SFFA never asserts that holistic admissions should end. Rather, it alleges the colleges it has sued are corrupting holistic admissions in violation of the 14th Amendment and applicable federal and state laws to achieve a racial balance that suppresses Asian Americans and boosts blacks and Latinos. The denials are preposterous. This is the avowed purpose of widespread diversity, equity and inclusion preferences currently ruling American colleges and universities.
SFFA’s proposed findings of fact in the Harvard trial and its reply brief in the First Circuit Court of Appeals explain SFFA’s concern that Harvard uses personality and personal traits to limit admission of Asian Americans to its target quota. SFFA posits that these personal ratings are inaccurate, but even if accurate, impermissibly use culturally-influenced qualities to target Americans of Asian descent. Harvard has never disputed that Asian American applicants received significantly lower personal scores than black applicants, or that these low ratings disproportionately undermined their admission chances. While Harvard quibbles about the extent of the disadvantage, its core defense is that it is permissible to discriminate against Asian Americans in pursuit of racial diversity.
Interpolated Data Diminishes Reliability of “Thought Experiment”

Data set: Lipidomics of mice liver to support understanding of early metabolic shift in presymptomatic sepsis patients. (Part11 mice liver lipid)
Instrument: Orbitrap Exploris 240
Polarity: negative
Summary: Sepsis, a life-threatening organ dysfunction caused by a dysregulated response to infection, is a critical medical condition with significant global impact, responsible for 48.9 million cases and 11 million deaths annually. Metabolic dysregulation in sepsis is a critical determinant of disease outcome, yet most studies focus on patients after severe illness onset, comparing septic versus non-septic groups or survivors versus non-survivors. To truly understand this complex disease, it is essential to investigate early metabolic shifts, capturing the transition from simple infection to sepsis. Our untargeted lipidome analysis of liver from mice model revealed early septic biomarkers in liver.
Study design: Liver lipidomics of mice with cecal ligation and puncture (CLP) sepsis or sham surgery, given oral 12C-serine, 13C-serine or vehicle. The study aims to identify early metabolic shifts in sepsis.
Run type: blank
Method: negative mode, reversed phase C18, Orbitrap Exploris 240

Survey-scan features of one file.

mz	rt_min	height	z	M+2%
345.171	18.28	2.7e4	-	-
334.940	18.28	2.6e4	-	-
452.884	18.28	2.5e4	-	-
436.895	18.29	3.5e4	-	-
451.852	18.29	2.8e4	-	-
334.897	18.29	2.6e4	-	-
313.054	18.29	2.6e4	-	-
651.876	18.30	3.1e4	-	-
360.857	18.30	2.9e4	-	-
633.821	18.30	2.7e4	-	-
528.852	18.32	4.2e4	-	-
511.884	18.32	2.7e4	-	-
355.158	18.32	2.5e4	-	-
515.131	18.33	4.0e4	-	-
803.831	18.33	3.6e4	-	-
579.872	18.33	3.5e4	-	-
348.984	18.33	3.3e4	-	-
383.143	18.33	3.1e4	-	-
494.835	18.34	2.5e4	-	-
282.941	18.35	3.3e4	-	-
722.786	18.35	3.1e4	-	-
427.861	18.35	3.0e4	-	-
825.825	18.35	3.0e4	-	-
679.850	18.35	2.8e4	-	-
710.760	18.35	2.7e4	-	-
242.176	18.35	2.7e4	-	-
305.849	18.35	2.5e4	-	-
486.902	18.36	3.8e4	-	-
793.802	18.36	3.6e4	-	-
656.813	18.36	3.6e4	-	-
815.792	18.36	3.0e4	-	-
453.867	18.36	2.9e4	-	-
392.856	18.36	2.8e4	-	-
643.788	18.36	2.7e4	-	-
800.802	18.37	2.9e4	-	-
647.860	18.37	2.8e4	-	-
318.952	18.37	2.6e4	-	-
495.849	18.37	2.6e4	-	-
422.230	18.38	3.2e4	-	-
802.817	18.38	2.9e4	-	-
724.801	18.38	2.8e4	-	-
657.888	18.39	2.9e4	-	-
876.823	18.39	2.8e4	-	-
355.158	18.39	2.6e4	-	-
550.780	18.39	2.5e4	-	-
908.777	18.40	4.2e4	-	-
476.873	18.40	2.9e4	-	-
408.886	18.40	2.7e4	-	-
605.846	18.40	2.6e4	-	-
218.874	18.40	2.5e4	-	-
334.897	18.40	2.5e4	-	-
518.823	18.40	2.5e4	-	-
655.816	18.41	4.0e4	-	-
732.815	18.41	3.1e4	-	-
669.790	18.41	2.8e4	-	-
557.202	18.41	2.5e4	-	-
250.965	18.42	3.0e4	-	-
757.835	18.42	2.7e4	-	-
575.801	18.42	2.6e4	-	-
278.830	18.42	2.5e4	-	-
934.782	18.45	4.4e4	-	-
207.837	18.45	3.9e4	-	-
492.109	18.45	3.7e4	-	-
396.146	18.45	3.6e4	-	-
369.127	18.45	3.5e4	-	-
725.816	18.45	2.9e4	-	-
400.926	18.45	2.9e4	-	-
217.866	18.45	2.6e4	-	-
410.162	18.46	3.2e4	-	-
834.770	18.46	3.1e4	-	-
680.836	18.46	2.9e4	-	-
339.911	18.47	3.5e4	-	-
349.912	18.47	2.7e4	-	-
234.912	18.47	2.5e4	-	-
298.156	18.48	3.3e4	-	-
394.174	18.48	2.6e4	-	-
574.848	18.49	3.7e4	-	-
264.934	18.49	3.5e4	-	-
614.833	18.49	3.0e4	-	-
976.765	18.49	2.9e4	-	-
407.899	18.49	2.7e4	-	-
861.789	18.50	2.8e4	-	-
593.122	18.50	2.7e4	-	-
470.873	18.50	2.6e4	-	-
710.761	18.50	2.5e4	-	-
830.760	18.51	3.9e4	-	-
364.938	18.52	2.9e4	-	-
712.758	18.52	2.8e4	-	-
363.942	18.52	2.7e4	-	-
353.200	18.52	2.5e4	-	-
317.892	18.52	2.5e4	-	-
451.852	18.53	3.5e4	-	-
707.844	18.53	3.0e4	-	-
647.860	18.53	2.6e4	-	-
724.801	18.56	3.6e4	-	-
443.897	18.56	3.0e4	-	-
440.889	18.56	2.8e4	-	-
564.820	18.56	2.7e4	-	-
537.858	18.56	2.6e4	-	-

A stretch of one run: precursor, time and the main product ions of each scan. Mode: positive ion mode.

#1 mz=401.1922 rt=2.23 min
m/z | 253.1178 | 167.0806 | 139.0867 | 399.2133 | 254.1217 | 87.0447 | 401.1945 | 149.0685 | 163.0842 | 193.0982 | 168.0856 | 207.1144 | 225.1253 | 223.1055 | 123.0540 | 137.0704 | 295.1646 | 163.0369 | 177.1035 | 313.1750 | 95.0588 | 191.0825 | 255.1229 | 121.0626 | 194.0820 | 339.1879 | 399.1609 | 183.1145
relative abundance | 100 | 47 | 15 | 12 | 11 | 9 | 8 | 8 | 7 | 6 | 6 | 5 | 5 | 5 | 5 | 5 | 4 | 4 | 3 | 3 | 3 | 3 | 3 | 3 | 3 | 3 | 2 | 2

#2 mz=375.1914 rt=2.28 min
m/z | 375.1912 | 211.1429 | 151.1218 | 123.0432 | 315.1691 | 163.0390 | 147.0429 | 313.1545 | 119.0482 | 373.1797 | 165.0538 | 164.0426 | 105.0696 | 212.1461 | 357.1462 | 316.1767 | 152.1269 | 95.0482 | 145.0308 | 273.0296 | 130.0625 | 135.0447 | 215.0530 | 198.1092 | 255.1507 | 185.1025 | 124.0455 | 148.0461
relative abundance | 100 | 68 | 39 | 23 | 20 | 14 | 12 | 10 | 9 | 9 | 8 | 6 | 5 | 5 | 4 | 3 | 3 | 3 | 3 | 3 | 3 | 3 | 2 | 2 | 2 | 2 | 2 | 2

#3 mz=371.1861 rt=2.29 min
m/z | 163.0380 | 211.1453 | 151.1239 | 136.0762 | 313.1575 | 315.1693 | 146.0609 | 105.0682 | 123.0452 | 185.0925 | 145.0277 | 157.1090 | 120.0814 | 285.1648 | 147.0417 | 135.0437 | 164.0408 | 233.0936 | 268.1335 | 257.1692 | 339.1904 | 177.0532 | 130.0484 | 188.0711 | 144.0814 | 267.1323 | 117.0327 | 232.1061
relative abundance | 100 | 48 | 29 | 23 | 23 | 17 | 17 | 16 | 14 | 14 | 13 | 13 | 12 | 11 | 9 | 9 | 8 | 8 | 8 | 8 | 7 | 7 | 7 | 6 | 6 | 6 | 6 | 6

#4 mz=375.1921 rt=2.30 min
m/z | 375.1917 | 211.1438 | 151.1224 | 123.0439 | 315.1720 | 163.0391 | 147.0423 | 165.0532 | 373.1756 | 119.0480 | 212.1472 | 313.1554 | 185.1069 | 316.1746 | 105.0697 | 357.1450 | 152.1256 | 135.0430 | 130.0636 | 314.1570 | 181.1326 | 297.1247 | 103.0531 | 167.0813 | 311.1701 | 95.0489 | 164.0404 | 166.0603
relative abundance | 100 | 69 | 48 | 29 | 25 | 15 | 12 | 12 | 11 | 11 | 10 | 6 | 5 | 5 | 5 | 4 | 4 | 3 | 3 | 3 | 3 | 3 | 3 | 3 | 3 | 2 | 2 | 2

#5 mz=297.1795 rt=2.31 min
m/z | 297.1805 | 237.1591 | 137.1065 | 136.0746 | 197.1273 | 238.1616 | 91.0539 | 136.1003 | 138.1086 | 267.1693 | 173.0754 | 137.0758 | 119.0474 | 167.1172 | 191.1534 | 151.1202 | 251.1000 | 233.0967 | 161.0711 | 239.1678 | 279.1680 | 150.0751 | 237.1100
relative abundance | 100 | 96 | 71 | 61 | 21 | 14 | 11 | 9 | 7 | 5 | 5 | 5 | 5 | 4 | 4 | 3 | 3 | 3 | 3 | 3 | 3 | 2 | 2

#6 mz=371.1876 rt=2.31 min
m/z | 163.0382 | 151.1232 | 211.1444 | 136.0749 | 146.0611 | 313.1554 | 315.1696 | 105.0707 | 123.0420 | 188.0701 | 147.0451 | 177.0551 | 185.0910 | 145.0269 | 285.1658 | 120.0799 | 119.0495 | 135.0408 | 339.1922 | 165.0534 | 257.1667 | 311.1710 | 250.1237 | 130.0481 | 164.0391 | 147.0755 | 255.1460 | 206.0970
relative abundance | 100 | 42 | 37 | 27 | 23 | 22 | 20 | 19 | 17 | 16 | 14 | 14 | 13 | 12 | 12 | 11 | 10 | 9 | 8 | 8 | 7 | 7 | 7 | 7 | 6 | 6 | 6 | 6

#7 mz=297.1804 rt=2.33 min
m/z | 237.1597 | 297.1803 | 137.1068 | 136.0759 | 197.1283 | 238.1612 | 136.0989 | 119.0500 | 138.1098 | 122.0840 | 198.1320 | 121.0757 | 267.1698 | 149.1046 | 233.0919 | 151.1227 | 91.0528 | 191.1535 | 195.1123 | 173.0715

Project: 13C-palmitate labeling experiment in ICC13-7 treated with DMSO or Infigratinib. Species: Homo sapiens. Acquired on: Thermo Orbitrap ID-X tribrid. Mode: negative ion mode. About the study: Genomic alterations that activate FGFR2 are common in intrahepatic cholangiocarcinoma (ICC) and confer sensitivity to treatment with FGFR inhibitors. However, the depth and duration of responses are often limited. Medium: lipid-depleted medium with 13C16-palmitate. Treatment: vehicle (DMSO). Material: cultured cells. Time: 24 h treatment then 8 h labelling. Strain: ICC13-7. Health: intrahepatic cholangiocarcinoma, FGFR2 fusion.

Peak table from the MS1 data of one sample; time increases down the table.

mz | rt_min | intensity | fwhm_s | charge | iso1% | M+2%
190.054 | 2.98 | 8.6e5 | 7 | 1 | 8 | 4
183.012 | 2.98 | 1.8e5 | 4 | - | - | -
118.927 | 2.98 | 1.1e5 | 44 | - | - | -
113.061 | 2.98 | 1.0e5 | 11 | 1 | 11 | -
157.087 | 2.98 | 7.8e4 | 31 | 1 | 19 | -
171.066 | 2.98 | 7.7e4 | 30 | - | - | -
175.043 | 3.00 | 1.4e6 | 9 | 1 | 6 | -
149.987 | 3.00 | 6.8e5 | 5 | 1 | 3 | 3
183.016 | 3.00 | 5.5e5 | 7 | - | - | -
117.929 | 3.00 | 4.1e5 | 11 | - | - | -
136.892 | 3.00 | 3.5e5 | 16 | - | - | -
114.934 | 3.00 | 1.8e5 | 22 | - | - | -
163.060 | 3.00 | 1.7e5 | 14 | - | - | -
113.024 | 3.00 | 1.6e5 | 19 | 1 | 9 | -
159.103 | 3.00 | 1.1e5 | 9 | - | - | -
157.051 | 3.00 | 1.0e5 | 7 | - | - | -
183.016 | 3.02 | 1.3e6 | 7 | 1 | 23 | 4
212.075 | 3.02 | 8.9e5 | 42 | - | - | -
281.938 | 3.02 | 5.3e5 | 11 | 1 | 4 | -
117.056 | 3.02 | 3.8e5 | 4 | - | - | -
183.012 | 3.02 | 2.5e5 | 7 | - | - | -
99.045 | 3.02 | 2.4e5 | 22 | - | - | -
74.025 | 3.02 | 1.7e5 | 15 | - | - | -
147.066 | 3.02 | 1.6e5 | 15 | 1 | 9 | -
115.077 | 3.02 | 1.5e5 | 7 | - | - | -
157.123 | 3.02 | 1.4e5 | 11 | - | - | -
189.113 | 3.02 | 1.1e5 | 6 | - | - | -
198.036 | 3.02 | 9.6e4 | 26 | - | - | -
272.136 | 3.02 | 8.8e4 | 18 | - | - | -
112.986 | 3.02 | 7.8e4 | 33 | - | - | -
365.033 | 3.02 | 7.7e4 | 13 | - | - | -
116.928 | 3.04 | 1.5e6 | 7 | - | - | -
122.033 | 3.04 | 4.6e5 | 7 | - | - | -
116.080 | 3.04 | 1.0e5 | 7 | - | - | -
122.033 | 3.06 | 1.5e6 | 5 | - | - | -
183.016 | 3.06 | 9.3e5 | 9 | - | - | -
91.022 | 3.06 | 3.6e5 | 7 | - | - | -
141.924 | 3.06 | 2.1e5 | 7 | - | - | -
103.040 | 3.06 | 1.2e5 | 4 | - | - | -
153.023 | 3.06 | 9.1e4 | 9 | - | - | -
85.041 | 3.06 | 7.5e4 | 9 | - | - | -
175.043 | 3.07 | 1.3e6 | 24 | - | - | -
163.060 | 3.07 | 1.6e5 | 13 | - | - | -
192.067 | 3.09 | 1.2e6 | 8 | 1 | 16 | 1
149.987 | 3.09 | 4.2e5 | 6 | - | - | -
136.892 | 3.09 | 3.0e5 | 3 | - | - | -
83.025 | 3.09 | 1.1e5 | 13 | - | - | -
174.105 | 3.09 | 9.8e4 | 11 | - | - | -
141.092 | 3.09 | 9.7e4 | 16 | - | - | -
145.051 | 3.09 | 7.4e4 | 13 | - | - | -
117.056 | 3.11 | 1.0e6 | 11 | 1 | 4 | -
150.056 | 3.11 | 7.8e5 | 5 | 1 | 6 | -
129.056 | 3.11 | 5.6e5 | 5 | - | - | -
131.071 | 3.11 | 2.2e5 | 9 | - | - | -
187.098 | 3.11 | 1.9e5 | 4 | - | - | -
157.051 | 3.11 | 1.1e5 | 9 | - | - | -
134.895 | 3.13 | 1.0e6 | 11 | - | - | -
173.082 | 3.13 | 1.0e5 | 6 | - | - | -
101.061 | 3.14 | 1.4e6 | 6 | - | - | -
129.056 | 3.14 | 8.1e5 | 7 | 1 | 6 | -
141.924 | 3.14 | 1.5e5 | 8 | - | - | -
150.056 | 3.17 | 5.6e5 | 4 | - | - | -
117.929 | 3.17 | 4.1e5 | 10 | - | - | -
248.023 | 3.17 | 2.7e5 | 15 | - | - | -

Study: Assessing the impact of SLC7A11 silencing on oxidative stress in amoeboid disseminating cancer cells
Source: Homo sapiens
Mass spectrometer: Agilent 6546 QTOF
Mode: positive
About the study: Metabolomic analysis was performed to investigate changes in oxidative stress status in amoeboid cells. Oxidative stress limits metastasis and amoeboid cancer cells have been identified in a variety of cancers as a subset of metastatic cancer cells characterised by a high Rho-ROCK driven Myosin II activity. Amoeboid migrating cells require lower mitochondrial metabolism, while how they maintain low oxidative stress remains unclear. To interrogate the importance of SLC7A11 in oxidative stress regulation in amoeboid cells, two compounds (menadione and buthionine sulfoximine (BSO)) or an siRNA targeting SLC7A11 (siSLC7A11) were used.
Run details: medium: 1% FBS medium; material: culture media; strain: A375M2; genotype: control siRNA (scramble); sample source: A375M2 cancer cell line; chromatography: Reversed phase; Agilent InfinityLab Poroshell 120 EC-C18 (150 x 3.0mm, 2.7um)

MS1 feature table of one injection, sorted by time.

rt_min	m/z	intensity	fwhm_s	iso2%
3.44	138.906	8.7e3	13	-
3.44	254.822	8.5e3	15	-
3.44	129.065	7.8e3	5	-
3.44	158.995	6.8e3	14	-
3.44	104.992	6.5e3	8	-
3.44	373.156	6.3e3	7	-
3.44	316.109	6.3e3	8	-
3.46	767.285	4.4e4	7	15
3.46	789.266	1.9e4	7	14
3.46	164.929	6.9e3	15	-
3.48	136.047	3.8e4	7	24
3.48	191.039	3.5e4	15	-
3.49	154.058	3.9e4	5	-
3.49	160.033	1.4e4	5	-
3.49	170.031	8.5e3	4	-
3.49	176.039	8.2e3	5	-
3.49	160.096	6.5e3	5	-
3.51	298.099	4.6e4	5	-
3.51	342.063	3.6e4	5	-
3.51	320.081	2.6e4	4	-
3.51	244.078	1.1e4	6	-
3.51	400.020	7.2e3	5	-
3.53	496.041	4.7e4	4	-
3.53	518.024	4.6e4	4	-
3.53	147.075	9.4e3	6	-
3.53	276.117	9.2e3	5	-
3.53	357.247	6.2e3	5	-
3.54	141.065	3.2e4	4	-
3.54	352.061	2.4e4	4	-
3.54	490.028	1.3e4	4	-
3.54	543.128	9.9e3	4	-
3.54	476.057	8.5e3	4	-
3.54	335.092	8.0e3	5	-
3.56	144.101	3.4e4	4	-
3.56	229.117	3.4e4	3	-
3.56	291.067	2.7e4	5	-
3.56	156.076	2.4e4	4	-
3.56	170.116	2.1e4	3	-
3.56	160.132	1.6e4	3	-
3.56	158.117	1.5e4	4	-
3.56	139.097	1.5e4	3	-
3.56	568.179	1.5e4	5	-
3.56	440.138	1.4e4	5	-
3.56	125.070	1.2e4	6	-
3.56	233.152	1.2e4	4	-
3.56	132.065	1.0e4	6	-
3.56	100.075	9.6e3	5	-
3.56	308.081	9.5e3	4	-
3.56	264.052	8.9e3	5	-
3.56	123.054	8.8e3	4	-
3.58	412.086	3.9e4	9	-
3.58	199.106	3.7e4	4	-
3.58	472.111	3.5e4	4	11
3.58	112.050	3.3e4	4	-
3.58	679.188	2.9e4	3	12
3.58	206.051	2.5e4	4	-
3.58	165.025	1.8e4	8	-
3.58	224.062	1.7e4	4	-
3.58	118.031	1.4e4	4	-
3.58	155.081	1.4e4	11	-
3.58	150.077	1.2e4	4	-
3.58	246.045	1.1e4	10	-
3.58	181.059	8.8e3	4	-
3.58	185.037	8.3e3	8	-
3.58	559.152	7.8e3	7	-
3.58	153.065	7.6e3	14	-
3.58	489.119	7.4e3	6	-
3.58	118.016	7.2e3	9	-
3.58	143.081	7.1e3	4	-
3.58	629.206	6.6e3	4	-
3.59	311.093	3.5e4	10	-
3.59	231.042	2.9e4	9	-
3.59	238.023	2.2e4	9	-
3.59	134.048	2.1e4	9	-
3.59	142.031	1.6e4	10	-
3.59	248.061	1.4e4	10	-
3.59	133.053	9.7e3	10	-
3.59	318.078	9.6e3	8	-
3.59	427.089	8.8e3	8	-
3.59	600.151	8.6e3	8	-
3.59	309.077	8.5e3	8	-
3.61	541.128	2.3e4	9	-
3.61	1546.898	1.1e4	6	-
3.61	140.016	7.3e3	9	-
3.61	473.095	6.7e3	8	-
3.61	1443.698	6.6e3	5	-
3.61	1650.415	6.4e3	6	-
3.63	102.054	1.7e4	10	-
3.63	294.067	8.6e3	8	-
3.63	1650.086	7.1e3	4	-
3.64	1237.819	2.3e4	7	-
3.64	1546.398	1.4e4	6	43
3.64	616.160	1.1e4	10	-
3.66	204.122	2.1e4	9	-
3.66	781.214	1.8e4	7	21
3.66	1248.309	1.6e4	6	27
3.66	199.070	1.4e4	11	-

CEW next compromises the reliability of its method, which it refers to as a “thought experiment.” To undertake its experiment, CEW required the ACT and SAT scores of all applicants to selective colleges and their races. It then had to create freshman classes based on a ranking of applicants.
The problem is that CEW could not obtain this data and so interpolated estimates. As CEW explained in its Appendix on Data Sources and Methodology:
The application data and the data in the test-only admissions thought experiment relied on the High School Longitudinal Study of 2009 (HSLS:09). HSLS:09 is a representative survey of the freshman high school class of 2009. . . .
The survey includes a composite college-admissions test score that is presented in SAT equivalent scores, but is in fact derived from SAT and ACT scores. However, many students who attended selective colleges did not report their scores. Since we are interested in the students who are displaced from selective colleges under test only admissions, we created estimated SAT scores for those who did not have them.
The estimate used a simple conditional regression model that was based on parental socioeconomic status and scores from an 11th-grade high school mathematics assessment. The R squared of this model was 62 percent. [My emphasis.]
An R squared of 62% means that if CEW’s model is correct, its method would fairly predict test scores about 62% of the time. Did CEW consider math particularly relevant for Asians? What is the R squared for the verbal section? What about the writing section of the SAT or the science section of the ACT?
While we don’t know the percentage of students for whom data was estimated, we know CEW lacked test scores for “many students.” At best, the reliability of CEW’s methodology is marginal. More likely, it is accurate as to direction but unreliable as to quantum.
Selective Editing and Headlines Misrepresent the Results
So, what about honesty in reporting the results? Strike three.
On July 15, 2021, as the Supreme Court considers whether to hear SFFA’s appeal from adverse rulings in its Harvard litigation, CEW issued a national press release and promoted its study on Twitter, Facebook, YouTube, LinkedIn, and Medium. The confusing two-tiered headline declares: